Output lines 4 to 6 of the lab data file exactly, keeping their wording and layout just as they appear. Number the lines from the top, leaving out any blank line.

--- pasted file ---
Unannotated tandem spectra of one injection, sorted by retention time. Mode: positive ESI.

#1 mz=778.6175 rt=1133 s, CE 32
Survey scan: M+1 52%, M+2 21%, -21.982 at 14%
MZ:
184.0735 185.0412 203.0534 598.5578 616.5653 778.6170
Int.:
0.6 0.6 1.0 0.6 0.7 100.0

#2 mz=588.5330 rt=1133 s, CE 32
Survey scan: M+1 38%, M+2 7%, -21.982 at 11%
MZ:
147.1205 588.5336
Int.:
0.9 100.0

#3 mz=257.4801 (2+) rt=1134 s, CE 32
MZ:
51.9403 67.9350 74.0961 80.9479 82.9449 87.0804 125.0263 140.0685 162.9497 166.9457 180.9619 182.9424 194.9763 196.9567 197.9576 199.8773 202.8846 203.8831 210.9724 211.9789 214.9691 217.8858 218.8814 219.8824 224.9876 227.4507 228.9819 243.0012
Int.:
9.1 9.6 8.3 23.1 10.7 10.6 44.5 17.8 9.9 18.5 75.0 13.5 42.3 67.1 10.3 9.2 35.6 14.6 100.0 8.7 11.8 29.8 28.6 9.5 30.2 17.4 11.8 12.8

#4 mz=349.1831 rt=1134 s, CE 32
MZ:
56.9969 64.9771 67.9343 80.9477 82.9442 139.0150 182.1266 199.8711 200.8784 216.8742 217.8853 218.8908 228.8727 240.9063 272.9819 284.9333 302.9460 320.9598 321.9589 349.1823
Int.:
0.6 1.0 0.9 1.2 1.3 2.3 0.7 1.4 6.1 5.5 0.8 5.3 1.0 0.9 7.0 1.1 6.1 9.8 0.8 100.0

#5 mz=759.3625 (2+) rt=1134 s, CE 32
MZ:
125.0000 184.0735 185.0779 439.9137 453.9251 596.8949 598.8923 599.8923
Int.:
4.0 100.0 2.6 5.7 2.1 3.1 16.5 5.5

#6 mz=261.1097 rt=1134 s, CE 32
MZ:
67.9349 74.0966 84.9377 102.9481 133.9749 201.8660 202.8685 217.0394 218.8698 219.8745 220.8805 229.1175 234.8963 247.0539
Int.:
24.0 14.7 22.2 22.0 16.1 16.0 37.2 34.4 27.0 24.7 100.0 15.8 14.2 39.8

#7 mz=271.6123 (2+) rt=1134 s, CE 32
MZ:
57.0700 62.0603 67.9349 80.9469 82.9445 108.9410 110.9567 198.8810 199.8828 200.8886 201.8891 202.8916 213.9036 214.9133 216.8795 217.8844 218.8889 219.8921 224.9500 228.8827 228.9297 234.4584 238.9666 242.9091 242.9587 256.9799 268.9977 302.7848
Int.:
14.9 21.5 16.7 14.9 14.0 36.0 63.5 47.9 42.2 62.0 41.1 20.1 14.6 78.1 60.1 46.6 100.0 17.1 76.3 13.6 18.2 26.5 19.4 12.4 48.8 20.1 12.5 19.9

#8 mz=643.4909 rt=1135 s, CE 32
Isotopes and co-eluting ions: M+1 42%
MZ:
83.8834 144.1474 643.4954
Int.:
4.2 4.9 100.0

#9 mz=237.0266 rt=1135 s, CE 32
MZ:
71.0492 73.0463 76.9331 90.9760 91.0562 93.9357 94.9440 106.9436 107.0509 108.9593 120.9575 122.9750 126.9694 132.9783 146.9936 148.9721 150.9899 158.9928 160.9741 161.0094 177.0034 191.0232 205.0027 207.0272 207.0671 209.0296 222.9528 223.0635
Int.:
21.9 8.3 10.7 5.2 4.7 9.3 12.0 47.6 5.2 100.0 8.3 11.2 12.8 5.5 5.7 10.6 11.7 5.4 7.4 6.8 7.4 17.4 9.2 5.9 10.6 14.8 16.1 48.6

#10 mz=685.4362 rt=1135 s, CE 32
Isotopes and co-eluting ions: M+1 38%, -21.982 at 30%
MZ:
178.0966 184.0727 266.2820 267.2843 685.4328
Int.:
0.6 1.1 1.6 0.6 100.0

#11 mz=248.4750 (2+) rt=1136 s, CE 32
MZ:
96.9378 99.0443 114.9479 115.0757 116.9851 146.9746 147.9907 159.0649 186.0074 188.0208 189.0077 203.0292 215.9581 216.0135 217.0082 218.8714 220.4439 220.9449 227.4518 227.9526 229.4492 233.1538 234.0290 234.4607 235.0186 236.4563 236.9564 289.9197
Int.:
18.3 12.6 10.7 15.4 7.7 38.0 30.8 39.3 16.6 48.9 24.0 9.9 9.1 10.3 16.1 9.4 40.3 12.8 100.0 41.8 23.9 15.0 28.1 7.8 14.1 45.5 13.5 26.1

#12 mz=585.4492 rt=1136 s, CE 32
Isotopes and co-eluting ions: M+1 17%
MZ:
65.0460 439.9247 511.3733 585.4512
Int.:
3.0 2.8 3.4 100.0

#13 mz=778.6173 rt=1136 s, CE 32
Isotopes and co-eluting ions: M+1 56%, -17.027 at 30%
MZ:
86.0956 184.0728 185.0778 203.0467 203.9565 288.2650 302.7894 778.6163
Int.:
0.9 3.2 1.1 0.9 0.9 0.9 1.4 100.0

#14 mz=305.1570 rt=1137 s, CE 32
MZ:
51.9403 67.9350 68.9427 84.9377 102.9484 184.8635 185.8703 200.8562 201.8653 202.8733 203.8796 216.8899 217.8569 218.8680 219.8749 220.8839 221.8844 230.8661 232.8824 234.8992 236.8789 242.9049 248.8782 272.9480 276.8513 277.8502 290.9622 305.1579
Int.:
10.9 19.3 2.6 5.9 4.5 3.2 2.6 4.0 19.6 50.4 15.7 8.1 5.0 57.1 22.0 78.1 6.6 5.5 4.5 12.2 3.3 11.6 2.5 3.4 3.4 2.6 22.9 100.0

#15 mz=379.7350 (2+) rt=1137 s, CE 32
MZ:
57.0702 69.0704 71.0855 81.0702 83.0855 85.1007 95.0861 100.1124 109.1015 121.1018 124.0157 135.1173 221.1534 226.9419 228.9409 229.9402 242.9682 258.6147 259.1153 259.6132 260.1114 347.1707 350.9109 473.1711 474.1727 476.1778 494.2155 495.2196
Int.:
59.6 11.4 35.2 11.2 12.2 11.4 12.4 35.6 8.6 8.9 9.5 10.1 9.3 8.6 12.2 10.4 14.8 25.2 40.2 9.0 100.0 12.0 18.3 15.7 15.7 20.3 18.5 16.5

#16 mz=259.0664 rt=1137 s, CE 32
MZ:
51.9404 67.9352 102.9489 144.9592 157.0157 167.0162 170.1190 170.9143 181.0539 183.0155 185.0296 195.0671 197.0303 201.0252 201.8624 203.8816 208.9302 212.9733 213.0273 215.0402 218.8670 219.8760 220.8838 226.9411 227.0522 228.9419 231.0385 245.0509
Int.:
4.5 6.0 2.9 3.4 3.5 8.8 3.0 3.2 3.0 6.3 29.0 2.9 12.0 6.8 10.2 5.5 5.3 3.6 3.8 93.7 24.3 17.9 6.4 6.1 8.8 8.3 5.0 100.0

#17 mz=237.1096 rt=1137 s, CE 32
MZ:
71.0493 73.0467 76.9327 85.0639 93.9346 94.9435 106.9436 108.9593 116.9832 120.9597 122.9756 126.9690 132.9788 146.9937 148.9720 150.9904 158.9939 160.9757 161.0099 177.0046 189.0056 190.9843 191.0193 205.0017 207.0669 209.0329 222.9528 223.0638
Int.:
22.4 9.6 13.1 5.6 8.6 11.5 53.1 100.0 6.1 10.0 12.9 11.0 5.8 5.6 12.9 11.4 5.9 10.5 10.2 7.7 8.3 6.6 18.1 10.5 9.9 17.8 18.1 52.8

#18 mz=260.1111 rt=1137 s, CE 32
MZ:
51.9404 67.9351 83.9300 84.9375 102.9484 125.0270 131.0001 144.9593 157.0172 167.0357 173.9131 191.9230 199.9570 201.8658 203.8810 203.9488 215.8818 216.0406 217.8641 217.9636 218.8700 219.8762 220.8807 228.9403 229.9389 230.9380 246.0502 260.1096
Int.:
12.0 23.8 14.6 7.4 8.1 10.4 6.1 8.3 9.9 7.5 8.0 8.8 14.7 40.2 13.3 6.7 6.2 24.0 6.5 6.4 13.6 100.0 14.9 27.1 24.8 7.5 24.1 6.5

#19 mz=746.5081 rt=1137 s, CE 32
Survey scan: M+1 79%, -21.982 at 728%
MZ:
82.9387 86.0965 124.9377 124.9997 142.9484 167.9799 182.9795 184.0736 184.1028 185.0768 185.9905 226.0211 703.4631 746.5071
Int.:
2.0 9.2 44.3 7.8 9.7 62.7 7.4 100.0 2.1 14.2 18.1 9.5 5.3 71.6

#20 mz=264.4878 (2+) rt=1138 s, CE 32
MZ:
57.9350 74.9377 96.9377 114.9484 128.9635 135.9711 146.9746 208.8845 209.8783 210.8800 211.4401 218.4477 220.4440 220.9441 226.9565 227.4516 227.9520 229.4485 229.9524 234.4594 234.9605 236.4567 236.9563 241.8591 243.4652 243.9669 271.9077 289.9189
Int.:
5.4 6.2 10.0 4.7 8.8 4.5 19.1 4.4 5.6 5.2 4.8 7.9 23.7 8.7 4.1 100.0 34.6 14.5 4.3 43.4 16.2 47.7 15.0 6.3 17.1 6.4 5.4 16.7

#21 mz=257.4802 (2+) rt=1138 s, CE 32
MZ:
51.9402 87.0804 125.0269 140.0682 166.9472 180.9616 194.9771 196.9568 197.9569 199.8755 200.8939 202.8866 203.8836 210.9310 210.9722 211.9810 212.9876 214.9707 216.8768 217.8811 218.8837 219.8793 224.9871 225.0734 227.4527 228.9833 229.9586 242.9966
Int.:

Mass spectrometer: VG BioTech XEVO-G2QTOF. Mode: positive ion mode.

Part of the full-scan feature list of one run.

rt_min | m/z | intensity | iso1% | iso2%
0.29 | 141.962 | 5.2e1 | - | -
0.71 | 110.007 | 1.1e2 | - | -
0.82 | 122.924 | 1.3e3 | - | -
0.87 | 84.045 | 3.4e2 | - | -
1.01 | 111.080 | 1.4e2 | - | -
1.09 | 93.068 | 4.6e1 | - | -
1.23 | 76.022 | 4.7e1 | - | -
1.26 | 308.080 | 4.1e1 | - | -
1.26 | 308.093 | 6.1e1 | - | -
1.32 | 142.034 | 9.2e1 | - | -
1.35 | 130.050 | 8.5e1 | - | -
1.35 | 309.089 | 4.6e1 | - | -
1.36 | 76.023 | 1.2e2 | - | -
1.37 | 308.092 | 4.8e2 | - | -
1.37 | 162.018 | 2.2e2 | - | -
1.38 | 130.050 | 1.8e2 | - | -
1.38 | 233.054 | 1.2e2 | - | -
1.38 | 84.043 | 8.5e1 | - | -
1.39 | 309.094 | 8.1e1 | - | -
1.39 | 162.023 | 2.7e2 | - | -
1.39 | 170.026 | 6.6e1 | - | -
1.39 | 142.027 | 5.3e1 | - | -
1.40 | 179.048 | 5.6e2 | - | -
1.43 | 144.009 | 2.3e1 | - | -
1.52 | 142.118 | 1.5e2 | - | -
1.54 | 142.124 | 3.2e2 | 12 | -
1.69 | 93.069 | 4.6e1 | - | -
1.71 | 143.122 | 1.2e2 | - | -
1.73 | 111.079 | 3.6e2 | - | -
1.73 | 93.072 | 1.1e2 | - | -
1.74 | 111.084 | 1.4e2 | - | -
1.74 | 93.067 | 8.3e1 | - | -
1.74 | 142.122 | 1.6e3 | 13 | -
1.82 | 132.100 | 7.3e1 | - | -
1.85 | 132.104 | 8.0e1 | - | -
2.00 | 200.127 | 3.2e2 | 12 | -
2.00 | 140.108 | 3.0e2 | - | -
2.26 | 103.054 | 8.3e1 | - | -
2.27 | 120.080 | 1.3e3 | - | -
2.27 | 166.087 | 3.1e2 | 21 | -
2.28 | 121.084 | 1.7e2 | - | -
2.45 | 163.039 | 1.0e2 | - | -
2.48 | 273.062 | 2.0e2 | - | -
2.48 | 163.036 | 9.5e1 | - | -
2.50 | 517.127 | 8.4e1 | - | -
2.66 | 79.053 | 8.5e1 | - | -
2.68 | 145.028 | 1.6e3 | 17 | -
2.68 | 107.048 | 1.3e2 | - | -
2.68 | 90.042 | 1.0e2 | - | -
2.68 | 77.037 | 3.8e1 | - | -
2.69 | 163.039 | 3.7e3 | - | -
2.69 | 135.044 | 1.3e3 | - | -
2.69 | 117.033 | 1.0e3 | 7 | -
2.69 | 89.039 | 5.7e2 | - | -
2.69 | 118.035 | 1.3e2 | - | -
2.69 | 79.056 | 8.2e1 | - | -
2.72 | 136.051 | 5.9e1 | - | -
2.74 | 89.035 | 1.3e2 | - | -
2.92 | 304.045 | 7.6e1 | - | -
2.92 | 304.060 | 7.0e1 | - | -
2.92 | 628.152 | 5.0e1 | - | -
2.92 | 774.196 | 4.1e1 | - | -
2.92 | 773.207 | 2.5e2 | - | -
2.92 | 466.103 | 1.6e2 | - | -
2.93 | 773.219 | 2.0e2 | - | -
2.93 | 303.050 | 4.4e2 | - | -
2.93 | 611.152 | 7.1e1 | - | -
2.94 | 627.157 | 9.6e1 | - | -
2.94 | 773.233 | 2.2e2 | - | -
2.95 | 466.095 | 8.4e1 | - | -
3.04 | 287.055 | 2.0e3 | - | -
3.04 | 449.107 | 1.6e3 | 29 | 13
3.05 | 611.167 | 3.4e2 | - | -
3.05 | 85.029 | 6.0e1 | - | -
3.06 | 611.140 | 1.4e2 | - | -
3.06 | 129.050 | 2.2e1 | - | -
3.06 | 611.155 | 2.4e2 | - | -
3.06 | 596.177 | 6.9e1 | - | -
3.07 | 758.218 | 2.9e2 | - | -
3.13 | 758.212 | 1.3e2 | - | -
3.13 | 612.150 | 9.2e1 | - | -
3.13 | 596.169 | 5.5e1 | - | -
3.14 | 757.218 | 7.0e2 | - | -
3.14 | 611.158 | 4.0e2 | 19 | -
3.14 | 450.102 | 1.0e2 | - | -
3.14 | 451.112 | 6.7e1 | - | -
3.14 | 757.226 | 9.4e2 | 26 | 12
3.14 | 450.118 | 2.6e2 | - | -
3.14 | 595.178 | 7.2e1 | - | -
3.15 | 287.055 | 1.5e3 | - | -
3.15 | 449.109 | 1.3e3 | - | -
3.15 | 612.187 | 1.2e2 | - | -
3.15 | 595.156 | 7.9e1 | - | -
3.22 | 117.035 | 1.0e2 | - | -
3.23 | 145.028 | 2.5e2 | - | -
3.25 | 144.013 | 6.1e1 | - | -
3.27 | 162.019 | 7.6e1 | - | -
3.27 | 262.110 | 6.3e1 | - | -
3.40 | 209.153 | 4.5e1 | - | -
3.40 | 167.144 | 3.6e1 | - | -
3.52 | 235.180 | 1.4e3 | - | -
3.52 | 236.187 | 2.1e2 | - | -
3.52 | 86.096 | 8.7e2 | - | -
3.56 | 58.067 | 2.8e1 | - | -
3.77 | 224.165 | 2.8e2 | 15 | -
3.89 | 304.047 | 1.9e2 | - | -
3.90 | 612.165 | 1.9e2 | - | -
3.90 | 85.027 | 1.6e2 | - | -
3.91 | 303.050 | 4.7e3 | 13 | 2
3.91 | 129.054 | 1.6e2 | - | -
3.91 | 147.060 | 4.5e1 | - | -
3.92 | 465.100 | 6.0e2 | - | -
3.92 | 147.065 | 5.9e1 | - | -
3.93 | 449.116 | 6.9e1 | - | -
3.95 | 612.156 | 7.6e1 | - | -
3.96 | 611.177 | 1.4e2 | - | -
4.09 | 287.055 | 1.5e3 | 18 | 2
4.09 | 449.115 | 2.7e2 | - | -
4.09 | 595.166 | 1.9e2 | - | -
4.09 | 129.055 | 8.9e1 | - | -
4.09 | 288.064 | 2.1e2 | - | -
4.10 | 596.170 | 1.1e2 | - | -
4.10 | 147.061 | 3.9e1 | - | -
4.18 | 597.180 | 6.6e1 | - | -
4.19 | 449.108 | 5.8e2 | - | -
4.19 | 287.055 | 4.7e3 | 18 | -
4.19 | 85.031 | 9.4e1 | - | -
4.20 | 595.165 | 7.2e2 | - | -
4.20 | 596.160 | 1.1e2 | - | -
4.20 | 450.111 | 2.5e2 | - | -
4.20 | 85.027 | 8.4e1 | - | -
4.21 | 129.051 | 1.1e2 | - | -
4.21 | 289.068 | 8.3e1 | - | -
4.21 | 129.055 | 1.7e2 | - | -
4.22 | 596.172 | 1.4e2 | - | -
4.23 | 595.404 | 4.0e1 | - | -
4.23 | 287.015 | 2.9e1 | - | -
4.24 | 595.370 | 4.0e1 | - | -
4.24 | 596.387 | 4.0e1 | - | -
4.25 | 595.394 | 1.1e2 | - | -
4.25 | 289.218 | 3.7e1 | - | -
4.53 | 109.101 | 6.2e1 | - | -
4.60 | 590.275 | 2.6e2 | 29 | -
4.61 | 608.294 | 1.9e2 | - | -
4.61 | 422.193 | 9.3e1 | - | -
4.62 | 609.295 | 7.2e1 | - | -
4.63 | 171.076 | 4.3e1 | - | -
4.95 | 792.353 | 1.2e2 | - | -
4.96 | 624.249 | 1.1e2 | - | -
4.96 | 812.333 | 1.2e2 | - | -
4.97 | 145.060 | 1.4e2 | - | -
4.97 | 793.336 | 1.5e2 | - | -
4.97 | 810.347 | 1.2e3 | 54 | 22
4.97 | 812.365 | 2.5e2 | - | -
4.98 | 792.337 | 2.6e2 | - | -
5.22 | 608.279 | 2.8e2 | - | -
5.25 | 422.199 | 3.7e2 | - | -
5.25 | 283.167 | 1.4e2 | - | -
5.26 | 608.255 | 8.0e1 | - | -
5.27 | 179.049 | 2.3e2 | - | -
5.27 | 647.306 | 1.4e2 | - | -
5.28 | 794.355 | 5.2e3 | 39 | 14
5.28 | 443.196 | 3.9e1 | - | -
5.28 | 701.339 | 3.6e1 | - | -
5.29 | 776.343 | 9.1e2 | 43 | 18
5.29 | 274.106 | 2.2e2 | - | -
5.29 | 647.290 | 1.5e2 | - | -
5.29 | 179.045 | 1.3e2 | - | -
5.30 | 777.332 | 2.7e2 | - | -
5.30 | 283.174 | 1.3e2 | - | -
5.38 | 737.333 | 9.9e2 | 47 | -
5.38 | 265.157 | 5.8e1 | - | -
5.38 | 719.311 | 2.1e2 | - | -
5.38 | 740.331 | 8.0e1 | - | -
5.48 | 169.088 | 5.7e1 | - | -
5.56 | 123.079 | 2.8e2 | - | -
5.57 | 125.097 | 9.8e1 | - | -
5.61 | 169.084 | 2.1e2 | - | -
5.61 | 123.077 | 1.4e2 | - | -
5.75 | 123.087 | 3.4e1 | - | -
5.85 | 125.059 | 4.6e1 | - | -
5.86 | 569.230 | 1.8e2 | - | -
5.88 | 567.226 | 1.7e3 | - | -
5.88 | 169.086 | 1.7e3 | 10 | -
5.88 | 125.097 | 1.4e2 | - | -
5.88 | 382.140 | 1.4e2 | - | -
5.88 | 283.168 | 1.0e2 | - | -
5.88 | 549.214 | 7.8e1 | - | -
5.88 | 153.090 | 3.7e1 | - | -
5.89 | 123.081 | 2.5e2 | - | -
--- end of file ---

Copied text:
MZ:
184.0735 185.0412 203.0534 598.5578 616.5653 778.6170
Int.: